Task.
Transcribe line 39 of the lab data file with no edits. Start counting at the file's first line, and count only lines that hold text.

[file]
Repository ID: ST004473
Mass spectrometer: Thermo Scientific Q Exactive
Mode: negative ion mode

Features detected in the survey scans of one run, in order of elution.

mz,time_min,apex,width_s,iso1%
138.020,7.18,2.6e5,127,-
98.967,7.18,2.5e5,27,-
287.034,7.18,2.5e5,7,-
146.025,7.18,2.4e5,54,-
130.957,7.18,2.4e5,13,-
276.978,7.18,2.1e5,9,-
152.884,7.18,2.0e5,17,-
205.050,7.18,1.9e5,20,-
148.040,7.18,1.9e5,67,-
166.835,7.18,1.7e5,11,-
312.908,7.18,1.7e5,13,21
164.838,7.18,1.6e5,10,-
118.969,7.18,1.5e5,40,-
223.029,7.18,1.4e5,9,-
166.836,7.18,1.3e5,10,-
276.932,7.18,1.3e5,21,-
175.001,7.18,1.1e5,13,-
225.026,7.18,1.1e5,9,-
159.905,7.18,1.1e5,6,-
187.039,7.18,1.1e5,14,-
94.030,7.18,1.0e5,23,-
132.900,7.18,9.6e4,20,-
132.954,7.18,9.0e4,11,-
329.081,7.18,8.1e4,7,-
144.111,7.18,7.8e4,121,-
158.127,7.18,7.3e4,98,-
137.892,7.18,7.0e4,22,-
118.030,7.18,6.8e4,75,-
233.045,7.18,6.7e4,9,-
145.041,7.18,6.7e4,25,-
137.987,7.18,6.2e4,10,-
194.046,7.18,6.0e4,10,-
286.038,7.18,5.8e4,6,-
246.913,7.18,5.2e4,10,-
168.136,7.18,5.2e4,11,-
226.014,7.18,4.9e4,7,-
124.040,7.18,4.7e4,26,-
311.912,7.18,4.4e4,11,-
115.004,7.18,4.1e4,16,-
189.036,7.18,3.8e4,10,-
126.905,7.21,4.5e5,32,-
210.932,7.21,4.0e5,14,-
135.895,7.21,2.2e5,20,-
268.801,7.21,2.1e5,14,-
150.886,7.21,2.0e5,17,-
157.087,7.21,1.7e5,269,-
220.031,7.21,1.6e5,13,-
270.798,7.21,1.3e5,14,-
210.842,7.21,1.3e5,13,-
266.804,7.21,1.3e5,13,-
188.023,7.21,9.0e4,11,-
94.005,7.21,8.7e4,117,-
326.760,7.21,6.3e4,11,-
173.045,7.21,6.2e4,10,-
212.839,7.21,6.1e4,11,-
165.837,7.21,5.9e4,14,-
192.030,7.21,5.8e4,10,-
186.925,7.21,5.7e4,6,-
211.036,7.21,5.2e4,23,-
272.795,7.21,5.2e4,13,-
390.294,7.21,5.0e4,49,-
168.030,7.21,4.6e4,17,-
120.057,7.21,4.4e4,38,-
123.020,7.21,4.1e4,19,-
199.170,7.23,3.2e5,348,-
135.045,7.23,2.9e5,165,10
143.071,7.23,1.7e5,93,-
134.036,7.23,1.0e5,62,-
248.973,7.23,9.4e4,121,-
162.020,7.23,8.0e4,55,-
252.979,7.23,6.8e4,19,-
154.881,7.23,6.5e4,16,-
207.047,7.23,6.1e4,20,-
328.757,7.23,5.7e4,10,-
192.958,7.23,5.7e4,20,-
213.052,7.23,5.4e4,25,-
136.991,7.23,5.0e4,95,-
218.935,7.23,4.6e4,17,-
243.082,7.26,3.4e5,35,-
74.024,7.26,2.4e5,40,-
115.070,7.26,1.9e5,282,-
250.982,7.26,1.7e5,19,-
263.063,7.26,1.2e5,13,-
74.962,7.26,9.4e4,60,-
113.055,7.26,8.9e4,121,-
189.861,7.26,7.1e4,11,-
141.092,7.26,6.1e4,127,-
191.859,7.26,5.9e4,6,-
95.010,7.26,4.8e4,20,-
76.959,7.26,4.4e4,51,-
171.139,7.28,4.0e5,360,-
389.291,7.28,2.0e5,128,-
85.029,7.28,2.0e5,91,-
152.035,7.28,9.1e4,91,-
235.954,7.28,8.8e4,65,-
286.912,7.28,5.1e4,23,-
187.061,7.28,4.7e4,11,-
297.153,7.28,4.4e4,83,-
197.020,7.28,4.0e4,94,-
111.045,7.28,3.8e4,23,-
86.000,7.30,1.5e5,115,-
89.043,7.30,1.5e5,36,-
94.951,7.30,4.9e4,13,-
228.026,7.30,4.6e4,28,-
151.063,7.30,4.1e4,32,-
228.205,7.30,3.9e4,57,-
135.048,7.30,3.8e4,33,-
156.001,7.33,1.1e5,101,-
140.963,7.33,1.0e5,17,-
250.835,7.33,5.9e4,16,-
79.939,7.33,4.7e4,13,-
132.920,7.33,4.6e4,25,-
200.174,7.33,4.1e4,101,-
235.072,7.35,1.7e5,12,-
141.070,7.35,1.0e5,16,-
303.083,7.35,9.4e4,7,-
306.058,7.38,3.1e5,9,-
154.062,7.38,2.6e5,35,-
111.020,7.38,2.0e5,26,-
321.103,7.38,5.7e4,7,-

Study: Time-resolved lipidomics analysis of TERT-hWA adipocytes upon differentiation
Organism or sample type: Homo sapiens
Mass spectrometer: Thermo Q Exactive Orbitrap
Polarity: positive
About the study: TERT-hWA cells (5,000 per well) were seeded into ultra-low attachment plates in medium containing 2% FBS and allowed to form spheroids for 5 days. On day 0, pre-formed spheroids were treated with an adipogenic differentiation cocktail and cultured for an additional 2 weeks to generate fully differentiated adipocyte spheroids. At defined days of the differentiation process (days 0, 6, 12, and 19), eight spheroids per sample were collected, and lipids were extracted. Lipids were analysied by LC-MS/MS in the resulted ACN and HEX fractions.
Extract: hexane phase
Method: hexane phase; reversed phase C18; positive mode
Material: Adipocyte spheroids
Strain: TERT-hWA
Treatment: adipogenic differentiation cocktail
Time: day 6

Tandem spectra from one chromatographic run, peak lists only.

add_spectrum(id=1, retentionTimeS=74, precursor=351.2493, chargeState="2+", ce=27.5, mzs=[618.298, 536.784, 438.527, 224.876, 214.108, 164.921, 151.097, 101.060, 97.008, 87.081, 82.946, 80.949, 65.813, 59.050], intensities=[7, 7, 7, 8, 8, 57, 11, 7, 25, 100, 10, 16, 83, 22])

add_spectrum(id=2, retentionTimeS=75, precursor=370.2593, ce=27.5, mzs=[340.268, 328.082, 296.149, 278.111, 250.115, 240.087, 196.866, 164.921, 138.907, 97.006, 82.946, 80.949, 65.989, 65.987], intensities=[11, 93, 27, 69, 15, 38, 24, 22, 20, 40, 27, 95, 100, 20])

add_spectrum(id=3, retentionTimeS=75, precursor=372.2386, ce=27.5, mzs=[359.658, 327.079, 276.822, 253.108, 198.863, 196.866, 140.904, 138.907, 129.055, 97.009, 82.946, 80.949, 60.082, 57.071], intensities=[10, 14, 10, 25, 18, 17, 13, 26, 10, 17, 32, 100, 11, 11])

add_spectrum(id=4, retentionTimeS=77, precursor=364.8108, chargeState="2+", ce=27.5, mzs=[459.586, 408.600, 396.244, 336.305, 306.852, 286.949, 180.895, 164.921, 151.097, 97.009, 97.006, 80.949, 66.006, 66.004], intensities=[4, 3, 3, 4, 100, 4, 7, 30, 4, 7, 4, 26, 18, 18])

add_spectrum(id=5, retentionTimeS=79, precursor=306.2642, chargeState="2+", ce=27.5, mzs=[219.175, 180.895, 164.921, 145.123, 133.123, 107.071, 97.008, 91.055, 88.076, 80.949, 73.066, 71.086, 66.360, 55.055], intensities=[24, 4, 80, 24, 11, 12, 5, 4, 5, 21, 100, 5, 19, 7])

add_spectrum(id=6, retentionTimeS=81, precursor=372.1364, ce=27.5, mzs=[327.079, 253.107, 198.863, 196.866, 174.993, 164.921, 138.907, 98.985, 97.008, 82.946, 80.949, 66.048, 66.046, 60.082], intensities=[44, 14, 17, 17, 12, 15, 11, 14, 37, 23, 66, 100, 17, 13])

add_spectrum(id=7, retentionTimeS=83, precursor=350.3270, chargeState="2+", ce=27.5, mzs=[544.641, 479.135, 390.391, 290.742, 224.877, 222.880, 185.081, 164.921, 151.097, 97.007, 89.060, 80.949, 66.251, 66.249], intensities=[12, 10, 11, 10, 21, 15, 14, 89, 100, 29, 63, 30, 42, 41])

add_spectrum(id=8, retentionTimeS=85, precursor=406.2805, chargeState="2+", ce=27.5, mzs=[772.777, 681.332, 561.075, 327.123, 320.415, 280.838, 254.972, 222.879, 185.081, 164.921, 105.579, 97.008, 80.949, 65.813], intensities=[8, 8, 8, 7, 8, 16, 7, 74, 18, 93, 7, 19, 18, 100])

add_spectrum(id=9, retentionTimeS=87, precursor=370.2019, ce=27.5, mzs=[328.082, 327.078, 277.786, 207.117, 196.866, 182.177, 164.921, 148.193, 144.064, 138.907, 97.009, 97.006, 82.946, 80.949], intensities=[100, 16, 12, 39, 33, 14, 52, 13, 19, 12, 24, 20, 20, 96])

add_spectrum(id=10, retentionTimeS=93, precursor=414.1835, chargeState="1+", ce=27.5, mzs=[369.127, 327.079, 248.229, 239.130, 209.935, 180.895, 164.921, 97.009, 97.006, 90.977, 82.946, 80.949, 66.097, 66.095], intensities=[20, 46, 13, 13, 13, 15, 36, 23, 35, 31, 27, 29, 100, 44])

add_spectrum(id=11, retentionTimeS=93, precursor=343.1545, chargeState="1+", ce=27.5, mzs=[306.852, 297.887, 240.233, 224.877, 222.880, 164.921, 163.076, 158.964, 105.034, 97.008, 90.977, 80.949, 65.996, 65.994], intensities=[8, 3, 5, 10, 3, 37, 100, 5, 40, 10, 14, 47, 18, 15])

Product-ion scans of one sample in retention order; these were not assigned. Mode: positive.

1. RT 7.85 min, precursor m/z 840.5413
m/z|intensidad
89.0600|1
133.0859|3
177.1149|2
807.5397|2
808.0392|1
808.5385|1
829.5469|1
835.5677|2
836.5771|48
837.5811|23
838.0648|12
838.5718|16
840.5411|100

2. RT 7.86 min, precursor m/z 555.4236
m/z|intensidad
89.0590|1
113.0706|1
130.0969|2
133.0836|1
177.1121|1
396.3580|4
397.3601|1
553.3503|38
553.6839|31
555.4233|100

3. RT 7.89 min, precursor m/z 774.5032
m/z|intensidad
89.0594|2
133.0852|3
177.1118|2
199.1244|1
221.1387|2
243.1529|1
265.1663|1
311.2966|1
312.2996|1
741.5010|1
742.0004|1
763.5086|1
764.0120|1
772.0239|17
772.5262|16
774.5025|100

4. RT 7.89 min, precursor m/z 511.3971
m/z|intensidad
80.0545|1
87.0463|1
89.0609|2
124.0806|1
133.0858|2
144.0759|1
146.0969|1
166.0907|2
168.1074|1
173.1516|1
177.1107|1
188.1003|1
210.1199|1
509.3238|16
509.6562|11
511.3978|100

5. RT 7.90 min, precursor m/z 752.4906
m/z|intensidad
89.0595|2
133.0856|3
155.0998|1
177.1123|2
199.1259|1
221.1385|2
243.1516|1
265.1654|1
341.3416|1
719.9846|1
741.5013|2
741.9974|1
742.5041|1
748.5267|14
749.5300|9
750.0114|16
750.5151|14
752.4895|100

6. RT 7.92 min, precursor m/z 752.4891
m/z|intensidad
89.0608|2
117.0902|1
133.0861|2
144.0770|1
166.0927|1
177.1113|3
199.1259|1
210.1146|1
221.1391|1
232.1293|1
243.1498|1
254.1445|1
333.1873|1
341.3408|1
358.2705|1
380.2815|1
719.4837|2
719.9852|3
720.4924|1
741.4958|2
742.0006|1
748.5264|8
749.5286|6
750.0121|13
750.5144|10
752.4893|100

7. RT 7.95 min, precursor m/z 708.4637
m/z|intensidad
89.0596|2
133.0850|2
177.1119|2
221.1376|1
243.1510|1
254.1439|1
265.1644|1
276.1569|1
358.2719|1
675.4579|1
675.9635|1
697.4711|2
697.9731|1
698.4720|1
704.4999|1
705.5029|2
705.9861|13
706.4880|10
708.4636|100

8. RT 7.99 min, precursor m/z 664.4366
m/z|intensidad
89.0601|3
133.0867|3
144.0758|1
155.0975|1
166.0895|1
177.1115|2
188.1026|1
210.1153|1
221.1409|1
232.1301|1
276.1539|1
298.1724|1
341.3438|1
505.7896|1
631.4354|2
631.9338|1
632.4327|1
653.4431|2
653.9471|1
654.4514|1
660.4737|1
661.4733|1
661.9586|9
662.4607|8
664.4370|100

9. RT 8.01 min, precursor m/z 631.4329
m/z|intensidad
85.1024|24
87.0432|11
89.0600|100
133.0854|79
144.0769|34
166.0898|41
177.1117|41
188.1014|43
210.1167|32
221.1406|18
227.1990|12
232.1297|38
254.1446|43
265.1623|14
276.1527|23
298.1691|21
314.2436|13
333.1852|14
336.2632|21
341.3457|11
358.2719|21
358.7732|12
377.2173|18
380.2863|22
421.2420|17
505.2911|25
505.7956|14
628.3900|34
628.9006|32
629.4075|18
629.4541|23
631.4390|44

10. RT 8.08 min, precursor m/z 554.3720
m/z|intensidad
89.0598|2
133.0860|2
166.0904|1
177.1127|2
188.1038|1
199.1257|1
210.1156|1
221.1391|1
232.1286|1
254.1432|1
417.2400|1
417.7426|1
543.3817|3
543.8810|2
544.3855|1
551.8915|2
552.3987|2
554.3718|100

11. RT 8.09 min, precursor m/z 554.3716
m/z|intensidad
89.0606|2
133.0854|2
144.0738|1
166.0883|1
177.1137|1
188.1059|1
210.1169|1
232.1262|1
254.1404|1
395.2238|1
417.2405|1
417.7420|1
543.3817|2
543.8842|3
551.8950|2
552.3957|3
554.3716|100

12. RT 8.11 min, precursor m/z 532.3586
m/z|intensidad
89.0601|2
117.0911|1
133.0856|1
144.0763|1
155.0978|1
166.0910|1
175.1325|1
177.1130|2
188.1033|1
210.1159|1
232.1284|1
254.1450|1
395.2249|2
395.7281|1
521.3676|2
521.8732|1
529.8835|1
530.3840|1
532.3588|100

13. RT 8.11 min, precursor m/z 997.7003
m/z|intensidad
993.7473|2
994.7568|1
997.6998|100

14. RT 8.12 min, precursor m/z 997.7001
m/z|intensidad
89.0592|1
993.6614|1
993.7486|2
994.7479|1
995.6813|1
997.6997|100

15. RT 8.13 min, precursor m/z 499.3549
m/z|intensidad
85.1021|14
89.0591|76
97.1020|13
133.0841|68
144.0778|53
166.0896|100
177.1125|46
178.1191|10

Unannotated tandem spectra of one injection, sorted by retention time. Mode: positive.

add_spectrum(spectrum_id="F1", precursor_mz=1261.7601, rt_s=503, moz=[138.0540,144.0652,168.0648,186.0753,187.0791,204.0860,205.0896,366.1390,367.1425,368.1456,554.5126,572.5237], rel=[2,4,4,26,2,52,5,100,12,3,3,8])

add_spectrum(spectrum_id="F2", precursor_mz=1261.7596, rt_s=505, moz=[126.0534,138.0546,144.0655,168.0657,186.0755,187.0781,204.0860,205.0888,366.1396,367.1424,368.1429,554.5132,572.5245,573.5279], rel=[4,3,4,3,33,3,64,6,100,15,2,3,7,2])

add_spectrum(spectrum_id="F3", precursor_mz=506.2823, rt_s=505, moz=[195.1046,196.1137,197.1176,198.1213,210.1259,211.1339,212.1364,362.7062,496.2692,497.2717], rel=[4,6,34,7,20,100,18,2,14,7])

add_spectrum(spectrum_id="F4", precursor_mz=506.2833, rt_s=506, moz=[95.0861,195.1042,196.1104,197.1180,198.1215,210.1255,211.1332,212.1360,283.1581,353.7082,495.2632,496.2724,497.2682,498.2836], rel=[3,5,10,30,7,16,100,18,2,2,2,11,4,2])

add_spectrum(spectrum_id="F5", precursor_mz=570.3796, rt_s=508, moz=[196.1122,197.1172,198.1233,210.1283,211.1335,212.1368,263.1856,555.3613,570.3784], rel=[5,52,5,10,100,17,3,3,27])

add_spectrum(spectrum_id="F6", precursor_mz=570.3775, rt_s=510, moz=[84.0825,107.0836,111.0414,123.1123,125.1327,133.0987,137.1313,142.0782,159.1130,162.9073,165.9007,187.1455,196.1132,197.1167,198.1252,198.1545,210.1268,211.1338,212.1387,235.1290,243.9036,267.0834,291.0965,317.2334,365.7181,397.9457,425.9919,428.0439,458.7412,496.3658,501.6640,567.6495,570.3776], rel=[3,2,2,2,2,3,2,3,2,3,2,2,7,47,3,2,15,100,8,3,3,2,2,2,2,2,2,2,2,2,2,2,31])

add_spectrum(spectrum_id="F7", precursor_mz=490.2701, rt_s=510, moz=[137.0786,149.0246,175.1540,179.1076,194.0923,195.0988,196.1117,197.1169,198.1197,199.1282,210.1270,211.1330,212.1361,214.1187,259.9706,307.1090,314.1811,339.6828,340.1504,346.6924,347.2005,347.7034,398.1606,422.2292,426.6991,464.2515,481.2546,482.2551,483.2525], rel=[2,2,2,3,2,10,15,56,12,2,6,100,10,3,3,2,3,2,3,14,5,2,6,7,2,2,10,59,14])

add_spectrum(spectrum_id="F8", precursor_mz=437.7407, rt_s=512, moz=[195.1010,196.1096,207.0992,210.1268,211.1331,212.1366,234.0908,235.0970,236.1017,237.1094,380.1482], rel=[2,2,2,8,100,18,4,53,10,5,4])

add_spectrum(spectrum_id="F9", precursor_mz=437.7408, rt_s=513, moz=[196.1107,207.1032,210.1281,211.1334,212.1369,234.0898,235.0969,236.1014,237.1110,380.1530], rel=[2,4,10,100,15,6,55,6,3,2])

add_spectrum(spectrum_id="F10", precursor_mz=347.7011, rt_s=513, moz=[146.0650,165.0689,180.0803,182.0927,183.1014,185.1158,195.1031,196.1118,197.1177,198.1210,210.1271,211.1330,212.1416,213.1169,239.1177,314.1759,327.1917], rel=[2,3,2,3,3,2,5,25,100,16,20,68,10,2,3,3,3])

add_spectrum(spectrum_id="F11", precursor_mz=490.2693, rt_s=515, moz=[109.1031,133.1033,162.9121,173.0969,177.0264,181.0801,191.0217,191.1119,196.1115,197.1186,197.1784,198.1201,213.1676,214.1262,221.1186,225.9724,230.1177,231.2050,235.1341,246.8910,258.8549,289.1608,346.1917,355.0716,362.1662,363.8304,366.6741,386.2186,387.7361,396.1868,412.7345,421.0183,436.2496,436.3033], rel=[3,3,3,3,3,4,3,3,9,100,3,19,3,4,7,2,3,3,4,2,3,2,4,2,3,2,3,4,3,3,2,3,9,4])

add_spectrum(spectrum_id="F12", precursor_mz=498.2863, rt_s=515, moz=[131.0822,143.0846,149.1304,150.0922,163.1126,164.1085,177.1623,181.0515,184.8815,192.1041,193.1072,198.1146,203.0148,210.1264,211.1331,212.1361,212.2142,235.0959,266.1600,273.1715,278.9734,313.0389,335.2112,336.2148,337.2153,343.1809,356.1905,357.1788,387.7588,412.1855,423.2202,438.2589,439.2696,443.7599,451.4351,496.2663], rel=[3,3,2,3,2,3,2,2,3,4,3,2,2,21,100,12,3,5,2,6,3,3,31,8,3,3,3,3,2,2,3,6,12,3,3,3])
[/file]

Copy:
246.913,7.18,5.2e4,10,-